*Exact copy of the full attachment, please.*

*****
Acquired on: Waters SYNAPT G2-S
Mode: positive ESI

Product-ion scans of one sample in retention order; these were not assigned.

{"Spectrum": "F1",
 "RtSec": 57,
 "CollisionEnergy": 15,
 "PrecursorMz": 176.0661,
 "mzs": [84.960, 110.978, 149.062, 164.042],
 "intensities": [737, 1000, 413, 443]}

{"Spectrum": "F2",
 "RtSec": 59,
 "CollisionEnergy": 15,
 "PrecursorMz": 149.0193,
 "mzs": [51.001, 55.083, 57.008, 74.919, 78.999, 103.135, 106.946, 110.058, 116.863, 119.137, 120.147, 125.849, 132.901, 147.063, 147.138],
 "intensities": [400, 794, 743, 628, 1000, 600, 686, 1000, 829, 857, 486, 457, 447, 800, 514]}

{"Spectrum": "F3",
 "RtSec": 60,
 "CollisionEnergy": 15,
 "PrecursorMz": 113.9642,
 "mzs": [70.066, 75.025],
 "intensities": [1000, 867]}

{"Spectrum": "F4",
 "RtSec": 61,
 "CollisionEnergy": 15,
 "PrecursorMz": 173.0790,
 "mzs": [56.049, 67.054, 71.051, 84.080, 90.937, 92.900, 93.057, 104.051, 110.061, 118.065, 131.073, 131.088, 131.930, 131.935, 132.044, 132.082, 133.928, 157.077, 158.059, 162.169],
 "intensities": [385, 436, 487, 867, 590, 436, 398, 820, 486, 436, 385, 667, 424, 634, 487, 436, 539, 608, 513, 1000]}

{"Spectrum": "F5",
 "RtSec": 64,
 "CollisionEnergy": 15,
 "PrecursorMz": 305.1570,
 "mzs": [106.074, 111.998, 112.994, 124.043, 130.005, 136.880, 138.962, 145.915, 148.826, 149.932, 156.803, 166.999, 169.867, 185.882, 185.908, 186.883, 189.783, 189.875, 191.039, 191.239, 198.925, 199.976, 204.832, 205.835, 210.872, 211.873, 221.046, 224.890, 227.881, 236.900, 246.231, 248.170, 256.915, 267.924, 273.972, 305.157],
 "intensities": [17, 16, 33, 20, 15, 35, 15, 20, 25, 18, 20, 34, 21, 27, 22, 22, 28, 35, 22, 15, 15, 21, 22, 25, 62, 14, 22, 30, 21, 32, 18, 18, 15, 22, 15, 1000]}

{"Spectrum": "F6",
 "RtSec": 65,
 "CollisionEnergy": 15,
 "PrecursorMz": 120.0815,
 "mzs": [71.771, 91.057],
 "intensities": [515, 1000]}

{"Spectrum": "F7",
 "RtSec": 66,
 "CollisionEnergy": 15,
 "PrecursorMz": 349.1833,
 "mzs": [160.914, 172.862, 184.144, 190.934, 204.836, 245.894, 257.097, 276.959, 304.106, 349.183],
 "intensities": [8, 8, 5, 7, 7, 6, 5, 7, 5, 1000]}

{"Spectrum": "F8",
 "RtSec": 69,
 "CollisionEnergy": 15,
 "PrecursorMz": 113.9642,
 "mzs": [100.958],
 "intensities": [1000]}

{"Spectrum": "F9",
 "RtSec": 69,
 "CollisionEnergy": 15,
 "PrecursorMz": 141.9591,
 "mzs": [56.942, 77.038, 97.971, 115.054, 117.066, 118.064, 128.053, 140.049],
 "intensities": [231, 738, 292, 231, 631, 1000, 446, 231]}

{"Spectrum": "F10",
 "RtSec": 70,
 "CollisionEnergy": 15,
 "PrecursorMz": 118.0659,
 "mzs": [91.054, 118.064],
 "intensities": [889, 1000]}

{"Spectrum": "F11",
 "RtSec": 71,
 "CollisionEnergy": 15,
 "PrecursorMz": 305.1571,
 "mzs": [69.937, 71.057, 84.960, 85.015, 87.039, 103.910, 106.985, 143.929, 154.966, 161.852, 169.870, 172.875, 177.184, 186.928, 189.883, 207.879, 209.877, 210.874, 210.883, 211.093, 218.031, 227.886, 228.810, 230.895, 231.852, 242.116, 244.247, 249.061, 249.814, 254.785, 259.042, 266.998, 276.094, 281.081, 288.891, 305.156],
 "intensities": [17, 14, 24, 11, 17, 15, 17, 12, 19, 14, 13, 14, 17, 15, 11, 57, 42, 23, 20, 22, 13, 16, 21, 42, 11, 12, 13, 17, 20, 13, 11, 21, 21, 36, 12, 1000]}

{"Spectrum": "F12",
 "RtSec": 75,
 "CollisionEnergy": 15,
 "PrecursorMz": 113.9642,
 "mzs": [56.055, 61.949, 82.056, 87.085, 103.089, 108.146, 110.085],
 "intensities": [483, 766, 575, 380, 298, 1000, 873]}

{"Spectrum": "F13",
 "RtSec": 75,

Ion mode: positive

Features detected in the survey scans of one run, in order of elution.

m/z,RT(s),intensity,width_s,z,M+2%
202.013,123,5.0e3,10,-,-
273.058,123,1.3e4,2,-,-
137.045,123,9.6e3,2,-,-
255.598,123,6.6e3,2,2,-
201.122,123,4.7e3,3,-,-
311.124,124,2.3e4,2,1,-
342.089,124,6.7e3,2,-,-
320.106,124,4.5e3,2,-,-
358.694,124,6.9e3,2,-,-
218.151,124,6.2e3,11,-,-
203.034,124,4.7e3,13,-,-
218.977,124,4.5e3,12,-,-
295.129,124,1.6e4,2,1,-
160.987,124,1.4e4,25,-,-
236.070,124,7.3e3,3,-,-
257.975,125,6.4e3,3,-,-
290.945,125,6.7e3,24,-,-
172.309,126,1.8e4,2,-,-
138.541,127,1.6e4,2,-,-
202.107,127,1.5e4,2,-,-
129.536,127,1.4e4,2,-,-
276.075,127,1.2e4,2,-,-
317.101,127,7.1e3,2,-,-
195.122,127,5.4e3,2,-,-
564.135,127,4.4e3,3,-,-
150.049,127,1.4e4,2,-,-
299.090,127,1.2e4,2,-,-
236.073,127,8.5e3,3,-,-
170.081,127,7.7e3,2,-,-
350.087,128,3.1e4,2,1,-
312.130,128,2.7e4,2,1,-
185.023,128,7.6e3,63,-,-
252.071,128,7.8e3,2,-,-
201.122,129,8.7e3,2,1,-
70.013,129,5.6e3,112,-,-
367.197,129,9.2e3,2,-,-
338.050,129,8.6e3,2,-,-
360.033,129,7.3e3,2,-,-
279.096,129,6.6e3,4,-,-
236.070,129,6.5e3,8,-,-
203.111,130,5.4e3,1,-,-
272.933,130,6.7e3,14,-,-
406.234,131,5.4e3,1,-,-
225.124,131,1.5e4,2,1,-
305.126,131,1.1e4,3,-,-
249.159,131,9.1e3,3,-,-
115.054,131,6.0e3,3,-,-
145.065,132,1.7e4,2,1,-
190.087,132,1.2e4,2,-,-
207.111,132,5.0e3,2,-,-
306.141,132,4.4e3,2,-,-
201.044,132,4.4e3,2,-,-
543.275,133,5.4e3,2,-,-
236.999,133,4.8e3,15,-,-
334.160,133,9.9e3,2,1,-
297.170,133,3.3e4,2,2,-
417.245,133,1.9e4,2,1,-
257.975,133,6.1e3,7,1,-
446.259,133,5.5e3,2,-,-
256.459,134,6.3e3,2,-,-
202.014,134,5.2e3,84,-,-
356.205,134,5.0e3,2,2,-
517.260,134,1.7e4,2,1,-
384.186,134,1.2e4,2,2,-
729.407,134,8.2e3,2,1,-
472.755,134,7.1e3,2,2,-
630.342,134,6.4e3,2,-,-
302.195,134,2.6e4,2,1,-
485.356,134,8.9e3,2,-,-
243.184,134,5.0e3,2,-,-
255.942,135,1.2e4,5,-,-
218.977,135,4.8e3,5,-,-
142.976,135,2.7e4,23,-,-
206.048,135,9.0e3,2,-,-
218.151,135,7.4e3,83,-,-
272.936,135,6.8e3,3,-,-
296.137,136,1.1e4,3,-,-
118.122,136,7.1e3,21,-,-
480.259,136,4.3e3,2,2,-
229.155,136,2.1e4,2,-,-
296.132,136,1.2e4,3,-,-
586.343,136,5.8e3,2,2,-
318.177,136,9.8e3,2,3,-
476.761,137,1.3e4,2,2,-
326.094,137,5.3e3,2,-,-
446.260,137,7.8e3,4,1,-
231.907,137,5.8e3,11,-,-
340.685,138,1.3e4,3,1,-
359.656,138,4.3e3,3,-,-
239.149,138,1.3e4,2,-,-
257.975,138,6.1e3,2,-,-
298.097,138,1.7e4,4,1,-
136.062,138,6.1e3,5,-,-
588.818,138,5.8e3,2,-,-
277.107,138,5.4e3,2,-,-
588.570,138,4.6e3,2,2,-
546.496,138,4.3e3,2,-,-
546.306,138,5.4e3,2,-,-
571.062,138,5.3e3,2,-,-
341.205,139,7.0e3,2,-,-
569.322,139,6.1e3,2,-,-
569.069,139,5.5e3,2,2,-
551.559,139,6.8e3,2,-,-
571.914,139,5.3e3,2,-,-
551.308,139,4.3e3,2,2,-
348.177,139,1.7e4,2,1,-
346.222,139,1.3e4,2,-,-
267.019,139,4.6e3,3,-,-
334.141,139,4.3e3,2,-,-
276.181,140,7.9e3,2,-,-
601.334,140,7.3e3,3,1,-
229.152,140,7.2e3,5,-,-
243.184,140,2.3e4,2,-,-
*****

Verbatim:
Acquired on: Waters SYNAPT G2-S
Mode: positive ESI

Product-ion scans of one sample in retention order; these were not assigned.

{"Spectrum": "F1",
 "RtSec": 57,
 "CollisionEnergy": 15,
 "PrecursorMz": 176.0661,
 "mzs": [84.960, 110.978, 149.062, 164.042],
 "intensities": [737, 1000, 413, 443]}

{"Spectrum": "F2",
 "RtSec": 59,
 "CollisionEnergy": 15,
 "PrecursorMz": 149.0193,
 "mzs": [51.001, 55.083, 57.008, 74.919, 78.999, 103.135, 106.946, 110.058, 116.863, 119.137, 120.147, 125.849, 132.901, 147.063, 147.138],
 "intensities": [400, 794, 743, 628, 1000, 600, 686, 1000, 829, 857, 486, 457, 447, 800, 514]}

{"Spectrum": "F3",
 "RtSec": 60,
 "CollisionEnergy": 15,
 "PrecursorMz": 113.9642,
 "mzs": [70.066, 75.025],
 "intensities": [1000, 867]}

{"Spectrum": "F4",
 "RtSec": 61,
 "CollisionEnergy": 15,
 "PrecursorMz": 173.0790,
 "mzs": [56.049, 67.054, 71.051, 84.080, 90.937, 92.900, 93.057, 104.051, 110.061, 118.065, 131.073, 131.088, 131.930, 131.935, 132.044, 132.082, 133.928, 157.077, 158.059, 162.169],
 "intensities": [385, 436, 487, 867, 590, 436, 398, 820, 486, 436, 385, 667, 424, 634, 487, 436, 539, 608, 513, 1000]}

{"Spectrum": "F5",
 "RtSec": 64,
 "CollisionEnergy": 15,
 "PrecursorMz": 305.1570,
 "mzs": [106.074, 111.998, 112.994, 124.043, 130.005, 136.880, 138.962, 145.915, 148.826, 149.932, 156.803, 166.999, 169.867, 185.882, 185.908, 186.883, 189.783, 189.875, 191.039, 191.239, 198.925, 199.976, 204.832, 205.835, 210.872, 211.873, 221.046, 224.890, 227.881, 236.900, 246.231, 248.170, 256.915, 267.924, 273.972, 305.157],
 "intensities": [17, 16, 33, 20, 15, 35, 15, 20, 25, 18, 20, 34, 21, 27, 22, 22, 28, 35, 22, 15, 15, 21, 22, 25, 62, 14, 22, 30, 21, 32, 18, 18, 15, 22, 15, 1000]}

{"Spectrum": "F6",
 "RtSec": 65,
 "CollisionEnergy": 15,
 "PrecursorMz": 120.0815,
 "mzs": [71.771, 91.057],
 "intensities": [515, 1000]}

{"Spectrum": "F7",
 "RtSec": 66,
 "CollisionEnergy": 15,
 "PrecursorMz": 349.1833,
 "mzs": [160.914, 172.862, 184.144, 190.934, 204.836, 245.894, 257.097, 276.959, 304.106, 349.183],
 "intensities": [8, 8, 5, 7, 7, 6, 5, 7, 5, 1000]}

{"Spectrum": "F8",
 "RtSec": 69,
 "CollisionEnergy": 15,
 "PrecursorMz": 113.9642,
 "mzs": [100.958],
 "intensities": [1000]}

{"Spectrum": "F9",
 "RtSec": 69,
 "CollisionEnergy": 15,
 "PrecursorMz": 141.9591,
 "mzs": [56.942, 77.038, 97.971, 115.054, 117.066, 118.064, 128.053, 140.049],
 "intensities": [231, 738, 292, 231, 631, 1000, 446, 231]}

{"Spectrum": "F10",
 "RtSec": 70,
 "CollisionEnergy": 15,
 "PrecursorMz": 118.0659,
 "mzs": [91.054, 118.064],
 "intensities": [889, 1000]}

{"Spectrum": "F11",
 "RtSec": 71,
 "CollisionEnergy": 15,
 "PrecursorMz": 305.1571,
 "mzs": [69.937, 71.057, 84.960, 85.015, 87.039, 103.910, 106.985, 143.929, 154.966, 161.852, 169.870, 172.875, 177.184, 186.928, 189.883, 207.879, 209.877, 210.874, 210.883, 211.093, 218.031, 227.886, 228.810, 230.895, 231.852, 242.116, 244.247, 249.061, 249.814, 254.785, 259.042, 266.998, 276.094, 281.081, 288.891, 305.156],
 "intensities": [17, 14, 24, 11, 17, 15, 17, 12, 19, 14, 13, 14, 17, 15, 11, 57, 42, 23, 20, 22, 13, 16, 21, 42, 11, 12, 13, 17, 20, 13, 11, 21, 21, 36, 12, 1000]}

{"Spectrum": "F12",
 "RtSec": 75,
 "CollisionEnergy": 15,
 "PrecursorMz": 113.9642,
 "mzs": [56.055, 61.949, 82.056, 87.085, 103.089, 108.146, 110.085],
 "intensities": [483, 766, 575, 380, 298, 1000, 873]}

{"Spectrum": "F13",
 "RtSec": 75,

Ion mode: positive

Features detected in the survey scans of one run, in order of elution.

m/z,RT(s),intensity,width_s,z,M+2%
202.013,123,5.0e3,10,-,-
273.058,123,1.3e4,2,-,-
137.045,123,9.6e3,2,-,-
255.598,123,6.6e3,2,2,-
201.122,123,4.7e3,3,-,-
311.124,124,2.3e4,2,1,-
342.089,124,6.7e3,2,-,-
320.106,124,4.5e3,2,-,-
358.694,124,6.9e3,2,-,-
218.151,124,6.2e3,11,-,-
203.034,124,4.7e3,13,-,-
218.977,124,4.5e3,12,-,-
295.129,124,1.6e4,2,1,-
160.987,124,1.4e4,25,-,-
236.070,124,7.3e3,3,-,-
257.975,125,6.4e3,3,-,-
290.945,125,6.7e3,24,-,-
172.309,126,1.8e4,2,-,-
138.541,127,1.6e4,2,-,-
202.107,127,1.5e4,2,-,-
129.536,127,1.4e4,2,-,-
276.075,127,1.2e4,2,-,-
317.101,127,7.1e3,2,-,-
195.122,127,5.4e3,2,-,-
564.135,127,4.4e3,3,-,-
150.049,127,1.4e4,2,-,-
299.090,127,1.2e4,2,-,-
236.073,127,8.5e3,3,-,-
170.081,127,7.7e3,2,-,-
350.087,128,3.1e4,2,1,-
312.130,128,2.7e4,2,1,-
185.023,128,7.6e3,63,-,-
252.071,128,7.8e3,2,-,-
201.122,129,8.7e3,2,1,-
70.013,129,5.6e3,112,-,-
367.197,129,9.2e3,2,-,-
338.050,129,8.6e3,2,-,-
360.033,129,7.3e3,2,-,-
279.096,129,6.6e3,4,-,-
236.070,129,6.5e3,8,-,-
203.111,130,5.4e3,1,-,-
272.933,130,6.7e3,14,-,-
406.234,131,5.4e3,1,-,-
225.124,131,1.5e4,2,1,-
305.126,131,1.1e4,3,-,-
249.159,131,9.1e3,3,-,-
115.054,131,6.0e3,3,-,-
145.065,132,1.7e4,2,1,-
190.087,132,1.2e4,2,-,-
207.111,132,5.0e3,2,-,-
306.141,132,4.4e3,2,-,-
201.044,132,4.4e3,2,-,-
543.275,133,5.4e3,2,-,-
236.999,133,4.8e3,15,-,-
334.160,133,9.9e3,2,1,-
297.170,133,3.3e4,2,2,-
417.245,133,1.9e4,2,1,-
257.975,133,6.1e3,7,1,-
446.259,133,5.5e3,2,-,-
256.459,134,6.3e3,2,-,-
202.014,134,5.2e3,84,-,-
356.205,134,5.0e3,2,2,-
517.260,134,1.7e4,2,1,-
384.186,134,1.2e4,2,2,-
729.407,134,8.2e3,2,1,-
472.755,134,7.1e3,2,2,-
630.342,134,6.4e3,2,-,-
302.195,134,2.6e4,2,1,-
485.356,134,8.9e3,2,-,-
243.184,134,5.0e3,2,-,-
255.942,135,1.2e4,5,-,-
218.977,135,4.8e3,5,-,-
142.976,135,2.7e4,23,-,-
206.048,135,9.0e3,2,-,-
218.151,135,7.4e3,83,-,-
272.936,135,6.8e3,3,-,-
296.137,136,1.1e4,3,-,-
118.122,136,7.1e3,21,-,-
480.259,136,4.3e3,2,2,-
229.155,136,2.1e4,2,-,-
296.132,136,1.2e4,3,-,-
586.343,136,5.8e3,2,2,-
318.177,136,9.8e3,2,3,-
476.761,137,1.3e4,2,2,-
326.094,137,5.3e3,2,-,-
446.260,137,7.8e3,4,1,-
231.907,137,5.8e3,11,-,-
340.685,138,1.3e4,3,1,-
359.656,138,4.3e3,3,-,-
239.149,138,1.3e4,2,-,-
257.975,138,6.1e3,2,-,-
298.097,138,1.7e4,4,1,-
136.062,138,6.1e3,5,-,-
588.818,138,5.8e3,2,-,-
277.107,138,5.4e3,2,-,-
588.570,138,4.6e3,2,2,-
546.496,138,4.3e3,2,-,-
546.306,138,5.4e3,2,-,-
571.062,138,5.3e3,2,-,-
341.205,139,7.0e3,2,-,-
569.322,139,6.1e3,2,-,-
569.069,139,5.5e3,2,2,-
551.559,139,6.8e3,2,-,-
571.914,139,5.3e3,2,-,-
551.308,139,4.3e3,2,2,-
348.177,139,1.7e4,2,1,-
346.222,139,1.3e4,2,-,-
267.019,139,4.6e3,3,-,-
334.141,139,4.3e3,2,-,-
276.181,140,7.9e3,2,-,-
601.334,140,7.3e3,3,1,-
229.152,140,7.2e3,5,-,-
243.184,140,2.3e4,2,-,-